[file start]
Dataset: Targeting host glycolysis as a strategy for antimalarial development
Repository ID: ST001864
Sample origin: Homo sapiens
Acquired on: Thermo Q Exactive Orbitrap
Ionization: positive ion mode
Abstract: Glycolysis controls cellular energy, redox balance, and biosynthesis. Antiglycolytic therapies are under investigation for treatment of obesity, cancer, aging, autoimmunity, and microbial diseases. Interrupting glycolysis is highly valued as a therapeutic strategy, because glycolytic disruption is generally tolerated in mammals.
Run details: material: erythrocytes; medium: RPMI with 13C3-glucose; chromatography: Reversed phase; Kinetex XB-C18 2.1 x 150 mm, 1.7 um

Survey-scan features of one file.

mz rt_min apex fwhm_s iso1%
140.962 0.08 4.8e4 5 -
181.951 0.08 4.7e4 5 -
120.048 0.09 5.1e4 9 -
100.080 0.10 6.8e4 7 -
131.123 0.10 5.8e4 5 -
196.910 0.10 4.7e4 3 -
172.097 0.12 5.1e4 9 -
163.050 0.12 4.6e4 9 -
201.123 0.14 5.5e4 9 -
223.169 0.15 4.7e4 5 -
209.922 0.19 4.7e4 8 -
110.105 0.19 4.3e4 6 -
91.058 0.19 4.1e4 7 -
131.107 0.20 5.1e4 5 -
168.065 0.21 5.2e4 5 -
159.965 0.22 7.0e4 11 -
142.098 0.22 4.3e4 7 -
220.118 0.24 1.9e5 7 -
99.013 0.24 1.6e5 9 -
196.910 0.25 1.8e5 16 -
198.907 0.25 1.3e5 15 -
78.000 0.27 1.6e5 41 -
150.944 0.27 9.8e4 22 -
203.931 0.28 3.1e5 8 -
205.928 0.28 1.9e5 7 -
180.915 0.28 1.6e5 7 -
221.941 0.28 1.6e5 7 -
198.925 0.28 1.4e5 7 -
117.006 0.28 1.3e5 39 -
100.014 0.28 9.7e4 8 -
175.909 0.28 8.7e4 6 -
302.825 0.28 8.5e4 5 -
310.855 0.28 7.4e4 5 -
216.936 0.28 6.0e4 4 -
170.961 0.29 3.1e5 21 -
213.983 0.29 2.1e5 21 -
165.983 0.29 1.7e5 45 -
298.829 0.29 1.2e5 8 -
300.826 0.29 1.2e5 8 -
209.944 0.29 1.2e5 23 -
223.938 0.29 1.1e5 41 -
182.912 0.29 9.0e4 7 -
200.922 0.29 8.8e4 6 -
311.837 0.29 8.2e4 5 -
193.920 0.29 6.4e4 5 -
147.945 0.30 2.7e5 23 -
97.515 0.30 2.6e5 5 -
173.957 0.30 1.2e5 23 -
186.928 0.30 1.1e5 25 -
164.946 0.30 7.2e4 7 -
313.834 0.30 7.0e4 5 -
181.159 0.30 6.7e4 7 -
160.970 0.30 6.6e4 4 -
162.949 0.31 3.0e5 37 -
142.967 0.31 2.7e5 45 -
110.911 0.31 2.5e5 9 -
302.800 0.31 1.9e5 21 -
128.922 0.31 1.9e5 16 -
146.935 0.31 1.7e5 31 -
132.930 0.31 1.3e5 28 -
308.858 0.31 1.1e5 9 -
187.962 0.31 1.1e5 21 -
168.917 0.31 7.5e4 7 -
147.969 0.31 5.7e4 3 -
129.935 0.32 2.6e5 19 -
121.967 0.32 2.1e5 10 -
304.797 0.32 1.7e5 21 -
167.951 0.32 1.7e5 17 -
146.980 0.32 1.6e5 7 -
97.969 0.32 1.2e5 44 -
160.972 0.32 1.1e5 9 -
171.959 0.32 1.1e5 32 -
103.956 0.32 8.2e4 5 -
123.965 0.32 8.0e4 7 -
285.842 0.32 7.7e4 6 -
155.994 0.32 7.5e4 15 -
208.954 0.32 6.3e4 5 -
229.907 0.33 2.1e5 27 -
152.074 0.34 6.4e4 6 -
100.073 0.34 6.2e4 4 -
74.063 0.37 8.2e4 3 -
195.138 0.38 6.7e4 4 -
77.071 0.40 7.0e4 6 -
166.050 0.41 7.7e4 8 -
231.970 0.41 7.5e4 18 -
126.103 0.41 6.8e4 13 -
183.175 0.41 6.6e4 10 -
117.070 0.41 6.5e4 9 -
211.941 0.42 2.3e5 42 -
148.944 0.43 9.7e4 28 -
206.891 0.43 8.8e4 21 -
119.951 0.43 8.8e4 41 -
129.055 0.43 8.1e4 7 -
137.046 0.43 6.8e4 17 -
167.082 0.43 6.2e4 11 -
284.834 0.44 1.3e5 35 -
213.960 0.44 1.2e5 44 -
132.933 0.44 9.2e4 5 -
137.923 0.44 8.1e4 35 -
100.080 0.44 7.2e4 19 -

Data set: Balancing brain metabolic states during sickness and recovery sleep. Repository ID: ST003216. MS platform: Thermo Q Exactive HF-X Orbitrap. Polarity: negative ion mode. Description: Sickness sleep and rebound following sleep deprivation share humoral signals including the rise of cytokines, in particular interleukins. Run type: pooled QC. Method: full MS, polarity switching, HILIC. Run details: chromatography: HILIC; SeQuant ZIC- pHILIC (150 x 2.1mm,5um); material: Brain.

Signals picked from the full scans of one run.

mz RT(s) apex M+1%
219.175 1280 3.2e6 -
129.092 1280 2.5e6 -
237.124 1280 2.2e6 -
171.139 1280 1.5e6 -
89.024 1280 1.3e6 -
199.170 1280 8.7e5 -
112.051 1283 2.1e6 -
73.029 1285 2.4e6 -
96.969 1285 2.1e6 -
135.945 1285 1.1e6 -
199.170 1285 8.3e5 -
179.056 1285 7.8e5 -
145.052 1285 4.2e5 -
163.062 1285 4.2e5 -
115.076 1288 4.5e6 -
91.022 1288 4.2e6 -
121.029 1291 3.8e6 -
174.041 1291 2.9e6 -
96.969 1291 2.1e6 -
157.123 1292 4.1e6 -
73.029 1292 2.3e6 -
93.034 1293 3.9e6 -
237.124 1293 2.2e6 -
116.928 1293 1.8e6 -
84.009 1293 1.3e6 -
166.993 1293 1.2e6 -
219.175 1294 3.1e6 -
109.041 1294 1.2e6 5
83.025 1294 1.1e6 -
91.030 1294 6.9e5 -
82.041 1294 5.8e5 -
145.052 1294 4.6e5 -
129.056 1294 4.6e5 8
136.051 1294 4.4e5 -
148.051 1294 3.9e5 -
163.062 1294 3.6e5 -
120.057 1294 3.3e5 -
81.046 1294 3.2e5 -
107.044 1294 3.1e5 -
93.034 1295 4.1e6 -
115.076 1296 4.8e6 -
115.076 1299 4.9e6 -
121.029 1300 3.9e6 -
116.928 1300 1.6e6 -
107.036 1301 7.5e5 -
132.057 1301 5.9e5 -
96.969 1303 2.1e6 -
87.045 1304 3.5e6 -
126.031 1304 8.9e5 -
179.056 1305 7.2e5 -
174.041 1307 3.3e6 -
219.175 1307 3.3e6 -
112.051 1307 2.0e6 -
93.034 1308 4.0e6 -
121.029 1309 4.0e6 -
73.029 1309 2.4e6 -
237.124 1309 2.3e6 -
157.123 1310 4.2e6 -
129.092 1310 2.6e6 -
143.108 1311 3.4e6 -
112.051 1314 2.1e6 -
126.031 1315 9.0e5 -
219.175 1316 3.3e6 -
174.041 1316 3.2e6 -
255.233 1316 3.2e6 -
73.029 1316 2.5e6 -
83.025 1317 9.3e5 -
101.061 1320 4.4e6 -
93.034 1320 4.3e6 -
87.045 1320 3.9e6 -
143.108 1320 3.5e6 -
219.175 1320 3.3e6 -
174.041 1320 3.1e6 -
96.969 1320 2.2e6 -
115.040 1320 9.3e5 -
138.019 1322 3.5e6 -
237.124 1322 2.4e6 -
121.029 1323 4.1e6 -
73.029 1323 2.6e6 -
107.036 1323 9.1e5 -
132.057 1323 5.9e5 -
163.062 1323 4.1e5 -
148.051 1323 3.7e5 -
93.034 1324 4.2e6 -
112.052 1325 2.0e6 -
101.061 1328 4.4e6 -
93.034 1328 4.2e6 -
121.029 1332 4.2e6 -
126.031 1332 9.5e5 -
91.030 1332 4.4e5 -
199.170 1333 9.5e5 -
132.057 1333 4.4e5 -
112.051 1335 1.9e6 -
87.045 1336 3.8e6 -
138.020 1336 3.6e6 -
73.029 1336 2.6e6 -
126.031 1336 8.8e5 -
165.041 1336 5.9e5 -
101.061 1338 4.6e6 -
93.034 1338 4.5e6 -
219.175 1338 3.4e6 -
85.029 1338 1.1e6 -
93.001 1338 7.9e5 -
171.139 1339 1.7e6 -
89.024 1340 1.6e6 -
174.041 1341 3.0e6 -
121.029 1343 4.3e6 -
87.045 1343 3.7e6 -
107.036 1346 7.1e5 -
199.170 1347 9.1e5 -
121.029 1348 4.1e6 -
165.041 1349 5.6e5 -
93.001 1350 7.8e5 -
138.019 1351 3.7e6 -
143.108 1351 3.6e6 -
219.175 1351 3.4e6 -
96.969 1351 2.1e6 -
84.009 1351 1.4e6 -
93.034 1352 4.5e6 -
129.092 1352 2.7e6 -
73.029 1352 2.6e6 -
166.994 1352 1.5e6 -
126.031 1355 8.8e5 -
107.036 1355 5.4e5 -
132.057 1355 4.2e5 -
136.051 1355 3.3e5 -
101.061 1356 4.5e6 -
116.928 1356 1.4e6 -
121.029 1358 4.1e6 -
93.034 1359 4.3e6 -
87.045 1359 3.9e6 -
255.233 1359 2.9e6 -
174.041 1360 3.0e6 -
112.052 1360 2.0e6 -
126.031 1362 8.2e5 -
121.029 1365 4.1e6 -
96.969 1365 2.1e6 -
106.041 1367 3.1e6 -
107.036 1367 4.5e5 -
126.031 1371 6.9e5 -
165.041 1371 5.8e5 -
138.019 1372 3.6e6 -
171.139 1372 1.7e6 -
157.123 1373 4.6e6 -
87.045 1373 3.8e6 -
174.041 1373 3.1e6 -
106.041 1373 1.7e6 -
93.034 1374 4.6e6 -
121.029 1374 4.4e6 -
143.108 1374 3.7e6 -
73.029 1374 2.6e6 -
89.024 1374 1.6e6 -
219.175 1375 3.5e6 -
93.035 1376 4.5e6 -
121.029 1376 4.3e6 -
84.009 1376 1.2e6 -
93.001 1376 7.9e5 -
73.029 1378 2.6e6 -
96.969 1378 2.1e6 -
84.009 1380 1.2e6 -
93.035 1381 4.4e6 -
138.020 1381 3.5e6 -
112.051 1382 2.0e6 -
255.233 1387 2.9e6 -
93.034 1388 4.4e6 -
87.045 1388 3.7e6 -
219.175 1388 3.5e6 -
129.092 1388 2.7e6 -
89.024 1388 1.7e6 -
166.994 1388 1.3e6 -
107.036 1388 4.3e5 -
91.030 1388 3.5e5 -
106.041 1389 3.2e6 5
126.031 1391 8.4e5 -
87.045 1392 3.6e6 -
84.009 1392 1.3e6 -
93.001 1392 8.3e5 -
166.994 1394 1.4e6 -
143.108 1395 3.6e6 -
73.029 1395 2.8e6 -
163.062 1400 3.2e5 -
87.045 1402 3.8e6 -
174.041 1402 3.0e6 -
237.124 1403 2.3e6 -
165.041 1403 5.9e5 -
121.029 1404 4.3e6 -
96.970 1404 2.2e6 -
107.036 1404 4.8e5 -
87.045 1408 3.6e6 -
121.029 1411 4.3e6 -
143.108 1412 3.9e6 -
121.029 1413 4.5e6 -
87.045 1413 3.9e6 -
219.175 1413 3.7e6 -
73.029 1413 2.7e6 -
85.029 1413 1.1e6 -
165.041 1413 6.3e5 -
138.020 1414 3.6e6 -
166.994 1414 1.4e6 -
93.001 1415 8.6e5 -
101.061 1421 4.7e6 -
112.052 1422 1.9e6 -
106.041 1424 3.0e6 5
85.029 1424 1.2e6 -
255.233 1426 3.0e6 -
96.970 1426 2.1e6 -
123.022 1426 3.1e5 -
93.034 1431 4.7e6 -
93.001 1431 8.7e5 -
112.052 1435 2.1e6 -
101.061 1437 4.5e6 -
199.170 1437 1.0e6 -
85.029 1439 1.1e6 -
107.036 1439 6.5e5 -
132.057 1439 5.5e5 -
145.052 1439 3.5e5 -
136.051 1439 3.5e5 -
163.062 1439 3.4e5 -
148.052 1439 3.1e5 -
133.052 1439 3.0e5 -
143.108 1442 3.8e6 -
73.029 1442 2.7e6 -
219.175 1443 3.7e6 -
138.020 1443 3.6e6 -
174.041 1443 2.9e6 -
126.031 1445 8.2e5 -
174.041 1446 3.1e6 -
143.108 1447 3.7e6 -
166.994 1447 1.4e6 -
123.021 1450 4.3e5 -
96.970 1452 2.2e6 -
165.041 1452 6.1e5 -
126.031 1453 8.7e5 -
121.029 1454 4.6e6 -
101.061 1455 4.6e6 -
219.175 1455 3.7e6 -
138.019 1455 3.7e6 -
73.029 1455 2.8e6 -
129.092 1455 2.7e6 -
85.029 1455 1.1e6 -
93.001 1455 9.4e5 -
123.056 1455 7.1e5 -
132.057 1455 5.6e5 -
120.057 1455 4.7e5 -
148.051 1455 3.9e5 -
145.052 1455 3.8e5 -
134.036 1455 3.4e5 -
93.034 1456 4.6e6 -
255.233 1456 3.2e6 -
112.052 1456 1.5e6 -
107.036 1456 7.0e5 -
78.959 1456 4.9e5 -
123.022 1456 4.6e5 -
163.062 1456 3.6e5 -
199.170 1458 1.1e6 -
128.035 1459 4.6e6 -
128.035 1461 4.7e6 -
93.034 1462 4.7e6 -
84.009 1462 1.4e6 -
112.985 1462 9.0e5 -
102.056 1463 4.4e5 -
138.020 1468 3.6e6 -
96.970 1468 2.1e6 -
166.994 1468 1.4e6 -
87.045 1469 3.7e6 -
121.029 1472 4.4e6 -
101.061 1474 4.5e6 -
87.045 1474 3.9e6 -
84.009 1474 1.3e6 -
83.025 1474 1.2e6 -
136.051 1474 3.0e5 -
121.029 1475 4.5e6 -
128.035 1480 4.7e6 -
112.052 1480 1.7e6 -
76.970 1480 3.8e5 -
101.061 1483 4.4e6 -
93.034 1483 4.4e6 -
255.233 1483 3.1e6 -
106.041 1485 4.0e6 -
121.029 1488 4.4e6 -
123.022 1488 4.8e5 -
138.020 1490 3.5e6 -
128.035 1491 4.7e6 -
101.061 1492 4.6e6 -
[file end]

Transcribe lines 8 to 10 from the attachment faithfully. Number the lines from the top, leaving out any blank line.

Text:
Survey-scan features of one file.

mz rt_min apex fwhm_s iso1%
140.962 0.08 4.8e4 5 -